29 May 2023

'We need to adapt and we can do it': Free ANU expert-led climate course for farmers returns

| James Day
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A group of people in winter clothing talk to each other in a semi-circle on grass

The long-form scholarship that took place early in the year brought farmers into the field with their educators for hands-on experience with their subject matter. Photo: Farmers for Climate Action.

The climate is changing and farmers are not letting it get ahead of them. On Wednesday (31 May) from 11 am to 4 pm, charity Farmers for Climate Action (FCA) will run a series of free online workshops on climate science and communication by leading global experts at the ANU.

FCA represents more than 7000 Australian farmers who want the country to adapt to the coming decades of increasing environmental instability.

The one-day course will be a condensed version of the five-month-long scholarship program that took place early this year, covering topics on carbon farming, agri-politics, greenhouse gas (GHG) emissions, renewable energy and how to enhance disaster resilience on farmers’ properties.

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Ellen Litchfield, who works for the charity as an industry development adviser, said she wanted to run the course due to the huge amount of demand for the 20 spots available in the scholarship when it was offered last year.

“We saw that thirst for knowledge in the 330 responses we got, but just couldn’t accommodate them all because we didn’t have the resources,” Ellen said.

“So we’ve worked with the ANU to make this one-day workshop, the first of its kind for our organisation and the university, to cover the big issues that are relevant to farmers all across Australia.”

According to FCA’s survey last year, which involved 600 of its farmer members, 70 per cent had no understanding of the carbon market and only 10 per cent actually participated in it.

Caitlyn Baljak, who works as an emissions removal manager for Below Zero, and as an educator for the ANU Institute for Climate, Energy & Disaster Solutions (ANU/ICEDS), will be running a workshop on this subject for the course.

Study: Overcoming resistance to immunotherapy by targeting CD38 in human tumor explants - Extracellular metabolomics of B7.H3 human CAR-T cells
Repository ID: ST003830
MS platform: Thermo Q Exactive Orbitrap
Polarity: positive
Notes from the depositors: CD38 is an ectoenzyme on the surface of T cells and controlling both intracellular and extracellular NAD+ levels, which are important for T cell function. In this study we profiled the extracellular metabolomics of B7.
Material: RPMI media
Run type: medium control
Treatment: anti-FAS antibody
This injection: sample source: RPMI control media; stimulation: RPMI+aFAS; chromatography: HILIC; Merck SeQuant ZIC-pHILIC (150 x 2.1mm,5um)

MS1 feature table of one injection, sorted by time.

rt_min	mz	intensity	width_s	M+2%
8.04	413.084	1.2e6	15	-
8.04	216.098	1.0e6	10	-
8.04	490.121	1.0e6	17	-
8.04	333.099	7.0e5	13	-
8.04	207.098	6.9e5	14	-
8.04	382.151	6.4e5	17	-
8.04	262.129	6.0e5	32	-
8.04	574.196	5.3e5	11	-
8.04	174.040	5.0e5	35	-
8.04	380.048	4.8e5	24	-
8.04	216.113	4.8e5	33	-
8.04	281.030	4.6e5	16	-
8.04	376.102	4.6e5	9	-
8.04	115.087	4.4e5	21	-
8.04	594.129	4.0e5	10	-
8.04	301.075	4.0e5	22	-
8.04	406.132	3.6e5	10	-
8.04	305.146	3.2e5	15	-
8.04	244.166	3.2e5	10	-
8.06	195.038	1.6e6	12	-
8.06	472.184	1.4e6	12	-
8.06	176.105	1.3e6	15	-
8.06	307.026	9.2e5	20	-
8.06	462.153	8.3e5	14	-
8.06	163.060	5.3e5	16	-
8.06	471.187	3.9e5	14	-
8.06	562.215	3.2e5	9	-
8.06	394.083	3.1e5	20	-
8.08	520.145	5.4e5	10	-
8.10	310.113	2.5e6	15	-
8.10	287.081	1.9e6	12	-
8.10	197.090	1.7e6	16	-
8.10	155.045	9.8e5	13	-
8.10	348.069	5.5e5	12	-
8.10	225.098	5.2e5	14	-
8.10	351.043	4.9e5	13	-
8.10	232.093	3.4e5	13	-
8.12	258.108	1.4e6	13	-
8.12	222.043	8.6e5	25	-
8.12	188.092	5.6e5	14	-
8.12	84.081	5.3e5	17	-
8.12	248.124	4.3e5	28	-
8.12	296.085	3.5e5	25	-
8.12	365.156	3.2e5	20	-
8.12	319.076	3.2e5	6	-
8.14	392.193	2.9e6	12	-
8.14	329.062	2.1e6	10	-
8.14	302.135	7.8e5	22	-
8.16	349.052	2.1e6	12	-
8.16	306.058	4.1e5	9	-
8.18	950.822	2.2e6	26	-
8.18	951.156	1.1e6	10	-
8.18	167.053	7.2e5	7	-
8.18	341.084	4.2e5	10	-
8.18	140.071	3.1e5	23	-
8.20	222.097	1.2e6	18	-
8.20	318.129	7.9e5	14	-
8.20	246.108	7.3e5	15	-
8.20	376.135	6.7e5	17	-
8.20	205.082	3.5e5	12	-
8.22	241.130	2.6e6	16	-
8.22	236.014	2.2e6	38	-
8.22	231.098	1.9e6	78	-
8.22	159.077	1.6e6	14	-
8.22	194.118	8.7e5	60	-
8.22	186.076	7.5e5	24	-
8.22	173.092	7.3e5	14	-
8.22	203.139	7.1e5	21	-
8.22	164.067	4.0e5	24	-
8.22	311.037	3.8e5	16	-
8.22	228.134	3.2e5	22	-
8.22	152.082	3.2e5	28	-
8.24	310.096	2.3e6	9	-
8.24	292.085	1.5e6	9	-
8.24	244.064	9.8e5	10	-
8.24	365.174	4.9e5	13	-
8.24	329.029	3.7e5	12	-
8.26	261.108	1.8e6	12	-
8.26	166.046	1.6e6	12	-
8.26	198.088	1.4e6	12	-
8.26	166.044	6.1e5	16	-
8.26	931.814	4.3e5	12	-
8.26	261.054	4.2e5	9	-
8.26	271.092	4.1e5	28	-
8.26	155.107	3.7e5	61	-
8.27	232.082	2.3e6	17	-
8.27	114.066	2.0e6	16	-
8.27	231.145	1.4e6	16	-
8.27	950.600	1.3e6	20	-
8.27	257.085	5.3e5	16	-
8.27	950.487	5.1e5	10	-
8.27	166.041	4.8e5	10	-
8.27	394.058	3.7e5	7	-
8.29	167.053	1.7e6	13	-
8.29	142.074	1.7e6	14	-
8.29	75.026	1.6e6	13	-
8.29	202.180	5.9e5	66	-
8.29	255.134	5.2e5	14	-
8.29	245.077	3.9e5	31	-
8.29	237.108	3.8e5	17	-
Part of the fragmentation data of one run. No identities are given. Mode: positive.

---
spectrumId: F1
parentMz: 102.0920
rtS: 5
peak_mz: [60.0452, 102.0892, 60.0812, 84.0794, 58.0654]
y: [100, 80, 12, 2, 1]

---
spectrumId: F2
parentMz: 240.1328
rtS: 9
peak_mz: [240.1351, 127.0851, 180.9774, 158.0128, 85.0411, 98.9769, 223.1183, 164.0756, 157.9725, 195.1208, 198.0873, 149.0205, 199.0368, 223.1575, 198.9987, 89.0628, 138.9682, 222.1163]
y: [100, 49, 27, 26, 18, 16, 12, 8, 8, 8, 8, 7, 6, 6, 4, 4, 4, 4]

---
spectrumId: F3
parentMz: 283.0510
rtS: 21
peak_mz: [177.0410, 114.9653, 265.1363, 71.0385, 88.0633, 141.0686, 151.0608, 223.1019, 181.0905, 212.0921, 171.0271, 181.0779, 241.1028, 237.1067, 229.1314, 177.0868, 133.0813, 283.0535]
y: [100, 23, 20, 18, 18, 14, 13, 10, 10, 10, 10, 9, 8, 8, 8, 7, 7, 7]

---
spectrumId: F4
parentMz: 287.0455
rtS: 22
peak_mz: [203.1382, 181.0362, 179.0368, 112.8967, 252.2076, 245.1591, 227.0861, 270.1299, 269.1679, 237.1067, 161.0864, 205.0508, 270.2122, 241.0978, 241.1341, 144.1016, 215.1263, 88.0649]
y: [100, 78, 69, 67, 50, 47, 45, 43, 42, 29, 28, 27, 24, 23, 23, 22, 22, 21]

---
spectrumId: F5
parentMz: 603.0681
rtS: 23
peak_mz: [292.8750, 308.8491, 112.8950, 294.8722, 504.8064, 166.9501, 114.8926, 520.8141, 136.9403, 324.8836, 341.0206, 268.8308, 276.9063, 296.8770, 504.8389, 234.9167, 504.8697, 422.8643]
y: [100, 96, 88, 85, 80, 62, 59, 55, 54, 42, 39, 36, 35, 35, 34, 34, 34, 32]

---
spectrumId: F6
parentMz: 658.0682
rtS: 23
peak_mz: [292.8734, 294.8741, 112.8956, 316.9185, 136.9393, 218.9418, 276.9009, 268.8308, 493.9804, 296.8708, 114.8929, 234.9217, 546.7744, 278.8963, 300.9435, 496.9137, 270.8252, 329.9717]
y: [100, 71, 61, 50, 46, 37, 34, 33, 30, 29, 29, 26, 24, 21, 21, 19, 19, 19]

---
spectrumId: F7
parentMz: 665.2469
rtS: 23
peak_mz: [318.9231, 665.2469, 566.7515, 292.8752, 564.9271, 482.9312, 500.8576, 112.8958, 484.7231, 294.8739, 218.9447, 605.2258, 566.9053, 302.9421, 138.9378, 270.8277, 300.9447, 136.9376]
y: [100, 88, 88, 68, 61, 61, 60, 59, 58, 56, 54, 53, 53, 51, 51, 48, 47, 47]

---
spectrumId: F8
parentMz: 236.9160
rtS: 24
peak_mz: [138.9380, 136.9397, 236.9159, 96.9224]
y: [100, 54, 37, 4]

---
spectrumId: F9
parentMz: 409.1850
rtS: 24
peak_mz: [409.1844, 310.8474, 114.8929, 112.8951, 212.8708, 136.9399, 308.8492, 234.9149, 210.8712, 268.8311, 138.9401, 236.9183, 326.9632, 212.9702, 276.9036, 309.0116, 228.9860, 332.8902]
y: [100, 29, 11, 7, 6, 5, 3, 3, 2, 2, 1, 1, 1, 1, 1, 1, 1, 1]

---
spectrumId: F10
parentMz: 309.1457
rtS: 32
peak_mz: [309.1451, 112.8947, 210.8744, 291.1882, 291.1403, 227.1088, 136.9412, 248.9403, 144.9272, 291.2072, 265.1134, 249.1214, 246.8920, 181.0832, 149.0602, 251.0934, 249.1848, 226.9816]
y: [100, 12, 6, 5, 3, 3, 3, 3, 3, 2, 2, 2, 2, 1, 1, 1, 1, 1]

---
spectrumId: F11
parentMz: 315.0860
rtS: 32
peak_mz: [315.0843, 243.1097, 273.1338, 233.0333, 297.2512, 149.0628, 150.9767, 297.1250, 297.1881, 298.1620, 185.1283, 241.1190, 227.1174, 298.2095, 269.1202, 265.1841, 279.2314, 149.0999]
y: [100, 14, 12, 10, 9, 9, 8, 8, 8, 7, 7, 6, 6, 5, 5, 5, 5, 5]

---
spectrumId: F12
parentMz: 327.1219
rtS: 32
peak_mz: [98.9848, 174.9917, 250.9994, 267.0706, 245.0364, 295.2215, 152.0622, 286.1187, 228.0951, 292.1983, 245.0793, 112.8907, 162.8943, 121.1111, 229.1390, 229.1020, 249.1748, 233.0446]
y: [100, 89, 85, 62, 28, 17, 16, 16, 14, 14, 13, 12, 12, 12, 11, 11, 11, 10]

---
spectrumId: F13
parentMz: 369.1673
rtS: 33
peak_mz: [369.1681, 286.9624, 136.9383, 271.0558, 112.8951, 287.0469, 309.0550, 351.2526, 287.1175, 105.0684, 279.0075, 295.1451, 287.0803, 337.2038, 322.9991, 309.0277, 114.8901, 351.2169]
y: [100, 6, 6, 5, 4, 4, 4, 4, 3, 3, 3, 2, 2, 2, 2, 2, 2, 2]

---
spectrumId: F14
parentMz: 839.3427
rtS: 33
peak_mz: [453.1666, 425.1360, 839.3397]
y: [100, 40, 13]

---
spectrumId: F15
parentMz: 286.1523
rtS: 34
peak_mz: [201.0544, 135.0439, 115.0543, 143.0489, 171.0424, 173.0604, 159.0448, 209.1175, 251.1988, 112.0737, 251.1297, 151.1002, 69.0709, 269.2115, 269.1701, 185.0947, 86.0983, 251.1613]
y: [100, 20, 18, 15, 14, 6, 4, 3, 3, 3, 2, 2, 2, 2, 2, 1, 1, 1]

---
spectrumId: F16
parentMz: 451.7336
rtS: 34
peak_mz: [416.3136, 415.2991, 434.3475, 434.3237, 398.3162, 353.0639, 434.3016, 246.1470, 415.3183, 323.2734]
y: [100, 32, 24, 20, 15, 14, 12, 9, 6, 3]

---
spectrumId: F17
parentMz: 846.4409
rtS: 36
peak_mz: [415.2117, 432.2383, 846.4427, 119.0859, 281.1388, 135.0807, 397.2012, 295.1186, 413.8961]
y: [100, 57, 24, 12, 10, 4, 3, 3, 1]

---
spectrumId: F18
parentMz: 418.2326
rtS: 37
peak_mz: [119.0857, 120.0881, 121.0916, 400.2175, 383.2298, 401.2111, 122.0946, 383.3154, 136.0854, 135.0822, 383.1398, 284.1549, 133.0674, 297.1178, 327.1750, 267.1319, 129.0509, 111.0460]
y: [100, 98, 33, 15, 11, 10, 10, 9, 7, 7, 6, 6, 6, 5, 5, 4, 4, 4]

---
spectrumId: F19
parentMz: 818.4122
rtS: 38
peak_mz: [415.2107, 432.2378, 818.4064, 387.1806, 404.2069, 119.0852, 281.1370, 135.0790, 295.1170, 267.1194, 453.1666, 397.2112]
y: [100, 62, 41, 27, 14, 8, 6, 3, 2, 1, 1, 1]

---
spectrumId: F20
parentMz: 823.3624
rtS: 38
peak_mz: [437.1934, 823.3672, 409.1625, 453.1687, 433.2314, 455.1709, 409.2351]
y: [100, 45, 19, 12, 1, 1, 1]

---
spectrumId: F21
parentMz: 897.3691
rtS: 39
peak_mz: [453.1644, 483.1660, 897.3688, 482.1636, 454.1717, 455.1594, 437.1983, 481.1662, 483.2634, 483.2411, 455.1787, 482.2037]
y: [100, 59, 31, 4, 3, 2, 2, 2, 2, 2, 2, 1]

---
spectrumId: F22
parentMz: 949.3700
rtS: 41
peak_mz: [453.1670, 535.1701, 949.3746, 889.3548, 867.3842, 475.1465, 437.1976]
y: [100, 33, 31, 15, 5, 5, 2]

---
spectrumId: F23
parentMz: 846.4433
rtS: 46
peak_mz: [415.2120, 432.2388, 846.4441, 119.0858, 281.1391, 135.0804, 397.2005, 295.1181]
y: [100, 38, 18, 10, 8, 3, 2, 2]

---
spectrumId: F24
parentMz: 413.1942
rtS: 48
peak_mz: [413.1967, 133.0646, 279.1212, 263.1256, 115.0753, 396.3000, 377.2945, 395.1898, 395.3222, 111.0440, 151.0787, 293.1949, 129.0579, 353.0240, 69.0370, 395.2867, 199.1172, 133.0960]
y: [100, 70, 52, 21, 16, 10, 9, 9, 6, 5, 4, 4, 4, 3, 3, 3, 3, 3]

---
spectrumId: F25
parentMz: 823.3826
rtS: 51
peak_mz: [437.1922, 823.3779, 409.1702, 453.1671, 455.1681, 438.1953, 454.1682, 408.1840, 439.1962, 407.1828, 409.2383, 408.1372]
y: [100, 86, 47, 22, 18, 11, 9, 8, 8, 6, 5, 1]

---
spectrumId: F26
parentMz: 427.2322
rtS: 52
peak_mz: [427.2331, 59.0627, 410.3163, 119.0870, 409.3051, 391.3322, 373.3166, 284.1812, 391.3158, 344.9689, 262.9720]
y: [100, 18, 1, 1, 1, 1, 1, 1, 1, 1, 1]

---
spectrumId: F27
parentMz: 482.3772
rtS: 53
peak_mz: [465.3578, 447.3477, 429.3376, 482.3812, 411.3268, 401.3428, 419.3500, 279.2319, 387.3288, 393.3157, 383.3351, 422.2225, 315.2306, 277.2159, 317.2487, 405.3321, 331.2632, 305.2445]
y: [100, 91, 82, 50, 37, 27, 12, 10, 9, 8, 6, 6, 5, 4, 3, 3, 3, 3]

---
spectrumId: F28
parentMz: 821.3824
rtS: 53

Asked why farmers should be interested in the course, Ellen said: “Farmers are business owners and climate change poses the most significant risk to their business.

“It’s not just business savvy but your community duty as a farmer to be aware of this and understand all the information around it so that you’re ready to deal with it.”

A group of people in formal attire in front of the Australian Parliament House

The intensive scholarship was facilitated over five months and included a three-day course at ANU, carbon accounting with the University of Melbourne, various other webinars, and a trip to Canberra for discussions with climate policy experts. Photo: Farmers for Climate Action.

One of the most engaging sessions run during the scholarship, according to those who participated, was the agri-politics and science communication course run by Dr Bec Colvin. Ellen said this was included due to the special role farmers have in these discussions.

“Farmers are trusted members of society and their businesses have been dealing with weather more than the average person forever,” Ellen said.

“So as trusted voices on these sorts of issues, which can be quite upsetting and controversial for many.

“We saw utility in that course as it gives farmers the skills to clearly articulate what they’re seeing in a way that’s more digestible for not only their neighbours who might be more resistant to this information, but also to government so they can effectively influence policy on these issues.”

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The most popular scholarship course was run by ANU Professor Mark Howden, who led participants in understanding GHG emissions for predicting the new extremes of the climate and how to take advantage of it on their properties.

In one part of the workshop, he gave farmers a rundown on all the online resources available to them, such as the Bureau of Meteorology’s map that can estimate what a property will potentially look like in 10 to 20 years’ time based on different emissions predictions.

woman in a blue shirt and black vest standing in a field

Fiona Marshall also works as chair of Riverine Plains Inc, an independent farming systems organisation providing the latest agricultural research for its members in the Riverina. Photo: Farmers for Climate Action.

Fiona Marshall runs a dryland cropping enterprise and manages a few thousand sheep on her husband’s family farm just north of Mulwala in the Riverina. She participated in the scholarship and said Professor Howden’s presentation shocked her the most when she learnt just how sensitive the environment is to small temperature changes.

“The environment is just like our body. If we have a small temperature change, a lot of the functions we take for granted simply don’t function anymore,” she said.

With her background in applied biology, Fiona was immediately drawn to the science-heavy program, but said anyone could understand its content. Asked what she’d recommend to those participating next week, she said: “Any information is good information, so make sure you listen, engage and learn.”

To find out more about the Farmers for Climate Action course and sign up, the expression of interest form can be found here. If you sign up and all the spots are taken, the charity will notify you first of any new courses on offer.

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